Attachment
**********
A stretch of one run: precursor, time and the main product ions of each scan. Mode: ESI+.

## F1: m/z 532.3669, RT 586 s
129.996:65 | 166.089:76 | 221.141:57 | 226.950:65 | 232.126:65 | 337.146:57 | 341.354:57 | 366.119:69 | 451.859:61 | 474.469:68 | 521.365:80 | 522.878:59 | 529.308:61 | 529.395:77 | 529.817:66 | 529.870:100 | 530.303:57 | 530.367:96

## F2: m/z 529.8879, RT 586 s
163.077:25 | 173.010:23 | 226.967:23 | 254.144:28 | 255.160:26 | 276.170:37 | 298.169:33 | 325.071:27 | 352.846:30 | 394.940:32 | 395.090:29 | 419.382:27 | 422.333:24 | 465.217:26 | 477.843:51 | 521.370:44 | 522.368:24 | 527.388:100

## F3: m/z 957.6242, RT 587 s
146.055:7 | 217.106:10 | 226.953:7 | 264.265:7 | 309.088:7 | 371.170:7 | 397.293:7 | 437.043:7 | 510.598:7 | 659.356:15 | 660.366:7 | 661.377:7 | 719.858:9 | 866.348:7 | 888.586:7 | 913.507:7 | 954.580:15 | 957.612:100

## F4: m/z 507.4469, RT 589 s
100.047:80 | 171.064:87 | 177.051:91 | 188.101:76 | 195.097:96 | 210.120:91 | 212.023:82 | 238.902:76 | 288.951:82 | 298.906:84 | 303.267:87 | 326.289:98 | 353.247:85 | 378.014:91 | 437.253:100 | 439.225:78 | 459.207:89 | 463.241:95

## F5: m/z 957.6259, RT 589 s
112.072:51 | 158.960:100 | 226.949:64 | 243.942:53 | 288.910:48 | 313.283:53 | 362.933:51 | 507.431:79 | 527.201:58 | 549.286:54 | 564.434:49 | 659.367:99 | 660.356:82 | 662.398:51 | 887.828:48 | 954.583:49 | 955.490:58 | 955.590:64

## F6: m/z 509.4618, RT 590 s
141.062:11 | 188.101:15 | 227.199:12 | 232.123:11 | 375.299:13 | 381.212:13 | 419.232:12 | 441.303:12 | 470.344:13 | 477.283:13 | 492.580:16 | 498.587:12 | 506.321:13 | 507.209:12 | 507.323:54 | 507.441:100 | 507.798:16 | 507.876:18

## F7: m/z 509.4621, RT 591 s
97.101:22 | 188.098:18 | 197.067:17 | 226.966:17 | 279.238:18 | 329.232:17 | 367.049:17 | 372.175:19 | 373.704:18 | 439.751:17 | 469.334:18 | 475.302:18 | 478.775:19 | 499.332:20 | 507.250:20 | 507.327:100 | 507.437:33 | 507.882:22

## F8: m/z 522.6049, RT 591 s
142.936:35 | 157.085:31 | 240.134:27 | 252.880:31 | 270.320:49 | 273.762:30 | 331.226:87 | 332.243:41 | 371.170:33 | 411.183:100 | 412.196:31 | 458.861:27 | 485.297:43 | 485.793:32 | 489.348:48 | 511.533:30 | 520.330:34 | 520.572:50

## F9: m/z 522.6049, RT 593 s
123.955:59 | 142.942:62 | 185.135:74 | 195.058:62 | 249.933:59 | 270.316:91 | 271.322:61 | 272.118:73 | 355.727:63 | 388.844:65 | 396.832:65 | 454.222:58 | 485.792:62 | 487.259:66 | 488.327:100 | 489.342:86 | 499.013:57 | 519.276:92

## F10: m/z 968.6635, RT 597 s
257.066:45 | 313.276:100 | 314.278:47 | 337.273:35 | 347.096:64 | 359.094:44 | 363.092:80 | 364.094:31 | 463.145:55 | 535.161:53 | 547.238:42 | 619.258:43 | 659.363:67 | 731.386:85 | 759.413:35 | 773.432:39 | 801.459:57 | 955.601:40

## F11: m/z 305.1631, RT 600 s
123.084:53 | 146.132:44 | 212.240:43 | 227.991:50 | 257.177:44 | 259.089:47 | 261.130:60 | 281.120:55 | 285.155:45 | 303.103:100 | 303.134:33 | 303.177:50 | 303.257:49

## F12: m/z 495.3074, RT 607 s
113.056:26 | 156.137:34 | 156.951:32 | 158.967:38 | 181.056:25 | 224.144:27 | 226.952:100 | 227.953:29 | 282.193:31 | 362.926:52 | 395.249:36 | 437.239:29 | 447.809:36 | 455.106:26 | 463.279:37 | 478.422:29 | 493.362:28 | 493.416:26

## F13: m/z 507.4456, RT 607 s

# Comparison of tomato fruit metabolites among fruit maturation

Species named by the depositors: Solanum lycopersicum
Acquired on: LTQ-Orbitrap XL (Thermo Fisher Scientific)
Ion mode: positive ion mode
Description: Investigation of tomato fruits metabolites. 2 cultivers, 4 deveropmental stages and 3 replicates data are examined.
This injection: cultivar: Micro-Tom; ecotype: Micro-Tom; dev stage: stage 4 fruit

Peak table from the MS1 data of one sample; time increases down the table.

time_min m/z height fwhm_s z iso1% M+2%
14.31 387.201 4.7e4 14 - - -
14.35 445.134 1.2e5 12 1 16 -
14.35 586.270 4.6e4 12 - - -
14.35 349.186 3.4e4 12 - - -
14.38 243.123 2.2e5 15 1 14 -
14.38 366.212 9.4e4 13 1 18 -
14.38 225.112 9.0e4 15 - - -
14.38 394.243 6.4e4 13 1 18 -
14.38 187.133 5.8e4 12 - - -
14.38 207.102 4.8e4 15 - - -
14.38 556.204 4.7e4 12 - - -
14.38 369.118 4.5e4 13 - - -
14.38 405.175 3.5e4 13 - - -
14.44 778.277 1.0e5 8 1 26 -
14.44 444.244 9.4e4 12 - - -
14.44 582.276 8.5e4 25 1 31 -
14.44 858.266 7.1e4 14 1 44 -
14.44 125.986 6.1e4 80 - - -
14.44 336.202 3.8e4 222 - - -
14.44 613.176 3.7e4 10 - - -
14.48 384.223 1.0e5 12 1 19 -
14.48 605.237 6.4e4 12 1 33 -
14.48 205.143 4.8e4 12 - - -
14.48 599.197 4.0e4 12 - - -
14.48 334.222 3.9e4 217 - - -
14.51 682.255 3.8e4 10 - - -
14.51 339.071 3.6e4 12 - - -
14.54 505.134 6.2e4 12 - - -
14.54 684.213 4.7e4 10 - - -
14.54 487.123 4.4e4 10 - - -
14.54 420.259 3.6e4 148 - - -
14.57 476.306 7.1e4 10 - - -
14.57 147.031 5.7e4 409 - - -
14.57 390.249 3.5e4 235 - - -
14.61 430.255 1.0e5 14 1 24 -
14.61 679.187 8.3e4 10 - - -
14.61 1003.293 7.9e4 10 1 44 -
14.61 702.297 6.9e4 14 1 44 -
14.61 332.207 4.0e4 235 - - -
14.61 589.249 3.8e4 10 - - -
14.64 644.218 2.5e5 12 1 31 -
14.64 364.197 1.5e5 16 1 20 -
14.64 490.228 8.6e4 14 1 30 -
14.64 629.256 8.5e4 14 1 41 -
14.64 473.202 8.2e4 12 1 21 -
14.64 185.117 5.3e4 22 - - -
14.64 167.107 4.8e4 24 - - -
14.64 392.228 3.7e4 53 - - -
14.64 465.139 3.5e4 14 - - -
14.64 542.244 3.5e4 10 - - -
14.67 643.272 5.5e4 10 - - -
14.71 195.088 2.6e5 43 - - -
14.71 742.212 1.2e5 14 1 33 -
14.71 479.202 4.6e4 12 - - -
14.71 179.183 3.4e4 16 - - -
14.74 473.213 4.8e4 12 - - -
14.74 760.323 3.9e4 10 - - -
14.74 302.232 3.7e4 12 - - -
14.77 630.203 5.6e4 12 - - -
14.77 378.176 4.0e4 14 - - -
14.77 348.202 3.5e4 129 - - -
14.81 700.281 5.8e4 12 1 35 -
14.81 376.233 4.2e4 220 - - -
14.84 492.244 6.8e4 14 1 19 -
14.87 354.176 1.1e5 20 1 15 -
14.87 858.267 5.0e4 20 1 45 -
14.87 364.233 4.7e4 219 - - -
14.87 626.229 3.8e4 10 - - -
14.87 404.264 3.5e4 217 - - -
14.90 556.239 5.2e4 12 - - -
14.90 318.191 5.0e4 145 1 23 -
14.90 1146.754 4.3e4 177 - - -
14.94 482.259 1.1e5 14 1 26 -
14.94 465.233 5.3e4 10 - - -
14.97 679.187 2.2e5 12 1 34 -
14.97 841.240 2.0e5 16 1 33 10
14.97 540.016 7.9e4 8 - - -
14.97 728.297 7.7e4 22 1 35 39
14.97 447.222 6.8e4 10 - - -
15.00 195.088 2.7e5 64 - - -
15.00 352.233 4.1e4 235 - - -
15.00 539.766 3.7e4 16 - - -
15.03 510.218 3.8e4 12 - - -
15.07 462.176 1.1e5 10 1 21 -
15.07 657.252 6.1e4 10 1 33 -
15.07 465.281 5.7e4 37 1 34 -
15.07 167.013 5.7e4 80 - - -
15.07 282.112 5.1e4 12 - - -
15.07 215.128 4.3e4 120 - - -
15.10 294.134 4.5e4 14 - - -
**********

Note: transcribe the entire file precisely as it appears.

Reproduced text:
A stretch of one run: precursor, time and the main product ions of each scan. Mode: ESI+.

## F1: m/z 532.3669, RT 586 s
129.996:65 | 166.089:76 | 221.141:57 | 226.950:65 | 232.126:65 | 337.146:57 | 341.354:57 | 366.119:69 | 451.859:61 | 474.469:68 | 521.365:80 | 522.878:59 | 529.308:61 | 529.395:77 | 529.817:66 | 529.870:100 | 530.303:57 | 530.367:96

## F2: m/z 529.8879, RT 586 s
163.077:25 | 173.010:23 | 226.967:23 | 254.144:28 | 255.160:26 | 276.170:37 | 298.169:33 | 325.071:27 | 352.846:30 | 394.940:32 | 395.090:29 | 419.382:27 | 422.333:24 | 465.217:26 | 477.843:51 | 521.370:44 | 522.368:24 | 527.388:100

## F3: m/z 957.6242, RT 587 s
146.055:7 | 217.106:10 | 226.953:7 | 264.265:7 | 309.088:7 | 371.170:7 | 397.293:7 | 437.043:7 | 510.598:7 | 659.356:15 | 660.366:7 | 661.377:7 | 719.858:9 | 866.348:7 | 888.586:7 | 913.507:7 | 954.580:15 | 957.612:100

## F4: m/z 507.4469, RT 589 s
100.047:80 | 171.064:87 | 177.051:91 | 188.101:76 | 195.097:96 | 210.120:91 | 212.023:82 | 238.902:76 | 288.951:82 | 298.906:84 | 303.267:87 | 326.289:98 | 353.247:85 | 378.014:91 | 437.253:100 | 439.225:78 | 459.207:89 | 463.241:95

## F5: m/z 957.6259, RT 589 s
112.072:51 | 158.960:100 | 226.949:64 | 243.942:53 | 288.910:48 | 313.283:53 | 362.933:51 | 507.431:79 | 527.201:58 | 549.286:54 | 564.434:49 | 659.367:99 | 660.356:82 | 662.398:51 | 887.828:48 | 954.583:49 | 955.490:58 | 955.590:64

## F6: m/z 509.4618, RT 590 s
141.062:11 | 188.101:15 | 227.199:12 | 232.123:11 | 375.299:13 | 381.212:13 | 419.232:12 | 441.303:12 | 470.344:13 | 477.283:13 | 492.580:16 | 498.587:12 | 506.321:13 | 507.209:12 | 507.323:54 | 507.441:100 | 507.798:16 | 507.876:18

## F7: m/z 509.4621, RT 591 s
97.101:22 | 188.098:18 | 197.067:17 | 226.966:17 | 279.238:18 | 329.232:17 | 367.049:17 | 372.175:19 | 373.704:18 | 439.751:17 | 469.334:18 | 475.302:18 | 478.775:19 | 499.332:20 | 507.250:20 | 507.327:100 | 507.437:33 | 507.882:22

## F8: m/z 522.6049, RT 591 s
142.936:35 | 157.085:31 | 240.134:27 | 252.880:31 | 270.320:49 | 273.762:30 | 331.226:87 | 332.243:41 | 371.170:33 | 411.183:100 | 412.196:31 | 458.861:27 | 485.297:43 | 485.793:32 | 489.348:48 | 511.533:30 | 520.330:34 | 520.572:50

## F9: m/z 522.6049, RT 593 s
123.955:59 | 142.942:62 | 185.135:74 | 195.058:62 | 249.933:59 | 270.316:91 | 271.322:61 | 272.118:73 | 355.727:63 | 388.844:65 | 396.832:65 | 454.222:58 | 485.792:62 | 487.259:66 | 488.327:100 | 489.342:86 | 499.013:57 | 519.276:92

## F10: m/z 968.6635, RT 597 s
257.066:45 | 313.276:100 | 314.278:47 | 337.273:35 | 347.096:64 | 359.094:44 | 363.092:80 | 364.094:31 | 463.145:55 | 535.161:53 | 547.238:42 | 619.258:43 | 659.363:67 | 731.386:85 | 759.413:35 | 773.432:39 | 801.459:57 | 955.601:40

## F11: m/z 305.1631, RT 600 s
123.084:53 | 146.132:44 | 212.240:43 | 227.991:50 | 257.177:44 | 259.089:47 | 261.130:60 | 281.120:55 | 285.155:45 | 303.103:100 | 303.134:33 | 303.177:50 | 303.257:49

## F12: m/z 495.3074, RT 607 s
113.056:26 | 156.137:34 | 156.951:32 | 158.967:38 | 181.056:25 | 224.144:27 | 226.952:100 | 227.953:29 | 282.193:31 | 362.926:52 | 395.249:36 | 437.239:29 | 447.809:36 | 455.106:26 | 463.279:37 | 478.422:29 | 493.362:28 | 493.416:26

## F13: m/z 507.4456, RT 607 s

# Comparison of tomato fruit metabolites among fruit maturation

Species named by the depositors: Solanum lycopersicum
Acquired on: LTQ-Orbitrap XL (Thermo Fisher Scientific)
Ion mode: positive ion mode
Description: Investigation of tomato fruits metabolites. 2 cultivers, 4 deveropmental stages and 3 replicates data are examined.
This injection: cultivar: Micro-Tom; ecotype: Micro-Tom; dev stage: stage 4 fruit

Peak table from the MS1 data of one sample; time increases down the table.

time_min m/z height fwhm_s z iso1% M+2%
14.31 387.201 4.7e4 14 - - -
14.35 445.134 1.2e5 12 1 16 -
14.35 586.270 4.6e4 12 - - -
14.35 349.186 3.4e4 12 - - -
14.38 243.123 2.2e5 15 1 14 -
14.38 366.212 9.4e4 13 1 18 -
14.38 225.112 9.0e4 15 - - -
14.38 394.243 6.4e4 13 1 18 -
14.38 187.133 5.8e4 12 - - -
14.38 207.102 4.8e4 15 - - -
14.38 556.204 4.7e4 12 - - -
14.38 369.118 4.5e4 13 - - -
14.38 405.175 3.5e4 13 - - -
14.44 778.277 1.0e5 8 1 26 -
14.44 444.244 9.4e4 12 - - -
14.44 582.276 8.5e4 25 1 31 -
14.44 858.266 7.1e4 14 1 44 -
14.44 125.986 6.1e4 80 - - -
14.44 336.202 3.8e4 222 - - -
14.44 613.176 3.7e4 10 - - -
14.48 384.223 1.0e5 12 1 19 -
14.48 605.237 6.4e4 12 1 33 -
14.48 205.143 4.8e4 12 - - -
14.48 599.197 4.0e4 12 - - -
14.48 334.222 3.9e4 217 - - -
14.51 682.255 3.8e4 10 - - -
14.51 339.071 3.6e4 12 - - -
14.54 505.134 6.2e4 12 - - -
14.54 684.213 4.7e4 10 - - -
14.54 487.123 4.4e4 10 - - -
14.54 420.259 3.6e4 148 - - -
14.57 476.306 7.1e4 10 - - -
14.57 147.031 5.7e4 409 - - -
14.57 390.249 3.5e4 235 - - -
14.61 430.255 1.0e5 14 1 24 -
14.61 679.187 8.3e4 10 - - -
14.61 1003.293 7.9e4 10 1 44 -
14.61 702.297 6.9e4 14 1 44 -
14.61 332.207 4.0e4 235 - - -
14.61 589.249 3.8e4 10 - - -
14.64 644.218 2.5e5 12 1 31 -
14.64 364.197 1.5e5 16 1 20 -
14.64 490.228 8.6e4 14 1 30 -
14.64 629.256 8.5e4 14 1 41 -
14.64 473.202 8.2e4 12 1 21 -
14.64 185.117 5.3e4 22 - - -
14.64 167.107 4.8e4 24 - - -
14.64 392.228 3.7e4 53 - - -
14.64 465.139 3.5e4 14 - - -
14.64 542.244 3.5e4 10 - - -
14.67 643.272 5.5e4 10 - - -
14.71 195.088 2.6e5 43 - - -
14.71 742.212 1.2e5 14 1 33 -
14.71 479.202 4.6e4 12 - - -
14.71 179.183 3.4e4 16 - - -
14.74 473.213 4.8e4 12 - - -
14.74 760.323 3.9e4 10 - - -
14.74 302.232 3.7e4 12 - - -
14.77 630.203 5.6e4 12 - - -
14.77 378.176 4.0e4 14 - - -
14.77 348.202 3.5e4 129 - - -
14.81 700.281 5.8e4 12 1 35 -
14.81 376.233 4.2e4 220 - - -
14.84 492.244 6.8e4 14 1 19 -
14.87 354.176 1.1e5 20 1 15 -
14.87 858.267 5.0e4 20 1 45 -
14.87 364.233 4.7e4 219 - - -
14.87 626.229 3.8e4 10 - - -
14.87 404.264 3.5e4 217 - - -
14.90 556.239 5.2e4 12 - - -
14.90 318.191 5.0e4 145 1 23 -
14.90 1146.754 4.3e4 177 - - -
14.94 482.259 1.1e5 14 1 26 -
14.94 465.233 5.3e4 10 - - -
14.97 679.187 2.2e5 12 1 34 -
14.97 841.240 2.0e5 16 1 33 10
14.97 540.016 7.9e4 8 - - -
14.97 728.297 7.7e4 22 1 35 39
14.97 447.222 6.8e4 10 - - -
15.00 195.088 2.7e5 64 - - -
15.00 352.233 4.1e4 235 - - -
15.00 539.766 3.7e4 16 - - -
15.03 510.218 3.8e4 12 - - -
15.07 462.176 1.1e5 10 1 21 -
15.07 657.252 6.1e4 10 1 33 -
15.07 465.281 5.7e4 37 1 34 -
15.07 167.013 5.7e4 80 - - -
15.07 282.112 5.1e4 12 - - -
15.07 215.128 4.3e4 120 - - -
15.10 294.134 4.5e4 14 - - -